Neotropical Acuatic Ecosystems: Their Importance, Sustainable Use and Conservation
This course will examine why the Orinoco and Amazon basins in South America harbor a biological richness much larger than other river basins around the world. About 50% of all higher plant species of the world are included in these basins. Data on vertebrates showed that about 3,000 freshwater fish species, thousands of birds (migratory and local), and hundreds of amphibians, reptiles, and mammals have been found so far in those basins geographically included in six countries: Bolivia, Brazil, Colombia, Ecuador, Peru, and Venezuela. We will examine the key factors that have affected their historical-geological development, the actual richness, and the threats to sustainable development and conservation. We will ask questions about the nature and interactions of the key factors and agents that harbor and transformed the high ichthyological and other aquatic biota diversity, reflected by the wide range of landscapes and aquatic ecosystems included in those basins. We will try to identify fragile aquatic ecosystems depending upon the biological richness, endemicity, importance for local communities, and potential threats. We will examine the current trends in the fisheries, forest exploitation, and agriculture for human consumption, noting that stocks of many species of fish are in steep decline, and that current fishing practices are not sustainable. Finally, the major impacts and threats faced by the fishes and aquatic ecosystems of the Orinoco River Basin are discussed with the purpose of studying potential plans for sustainable development. The course is presented in a reading/discussion format in which all readings, writings, and discussions will be in Spanish.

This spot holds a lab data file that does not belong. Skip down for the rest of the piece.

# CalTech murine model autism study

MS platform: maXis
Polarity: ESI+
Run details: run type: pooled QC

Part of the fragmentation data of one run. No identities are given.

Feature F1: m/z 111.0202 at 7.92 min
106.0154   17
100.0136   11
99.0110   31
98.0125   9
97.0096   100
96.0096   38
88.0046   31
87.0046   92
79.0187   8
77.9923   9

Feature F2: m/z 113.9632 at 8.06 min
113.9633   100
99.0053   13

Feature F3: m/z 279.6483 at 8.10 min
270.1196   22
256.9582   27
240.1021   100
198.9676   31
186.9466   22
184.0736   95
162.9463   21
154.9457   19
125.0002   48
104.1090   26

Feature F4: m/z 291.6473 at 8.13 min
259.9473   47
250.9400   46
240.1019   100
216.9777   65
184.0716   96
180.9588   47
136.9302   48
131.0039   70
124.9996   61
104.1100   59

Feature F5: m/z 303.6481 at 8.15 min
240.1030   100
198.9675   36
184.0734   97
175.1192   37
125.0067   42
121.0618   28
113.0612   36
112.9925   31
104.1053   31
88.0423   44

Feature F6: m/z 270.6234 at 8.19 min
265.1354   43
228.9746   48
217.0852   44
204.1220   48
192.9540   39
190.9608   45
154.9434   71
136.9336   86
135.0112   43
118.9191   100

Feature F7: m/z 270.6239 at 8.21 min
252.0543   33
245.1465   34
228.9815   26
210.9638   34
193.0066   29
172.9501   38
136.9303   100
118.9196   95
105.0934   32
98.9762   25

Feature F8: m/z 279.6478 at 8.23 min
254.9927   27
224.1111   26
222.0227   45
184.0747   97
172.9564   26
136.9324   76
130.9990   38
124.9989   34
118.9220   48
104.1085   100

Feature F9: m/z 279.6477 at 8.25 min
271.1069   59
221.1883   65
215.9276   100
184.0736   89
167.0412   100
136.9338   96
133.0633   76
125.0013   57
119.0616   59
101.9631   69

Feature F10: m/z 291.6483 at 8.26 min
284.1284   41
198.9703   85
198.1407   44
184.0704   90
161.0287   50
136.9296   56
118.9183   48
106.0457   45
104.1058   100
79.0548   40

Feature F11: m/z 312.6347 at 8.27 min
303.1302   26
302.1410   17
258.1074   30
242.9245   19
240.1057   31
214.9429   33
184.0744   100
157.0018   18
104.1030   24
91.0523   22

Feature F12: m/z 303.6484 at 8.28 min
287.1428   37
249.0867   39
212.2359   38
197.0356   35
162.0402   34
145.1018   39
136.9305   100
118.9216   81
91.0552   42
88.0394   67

|Gen Ed Area Dept:
|Course Format: Lecture / Discussion
|Grading Mode: Graded
|Fulfills a Major Requirement for: (ENVS-MN)(ENVS)(LAST)
|Past Enrollment Probability: Less than 50%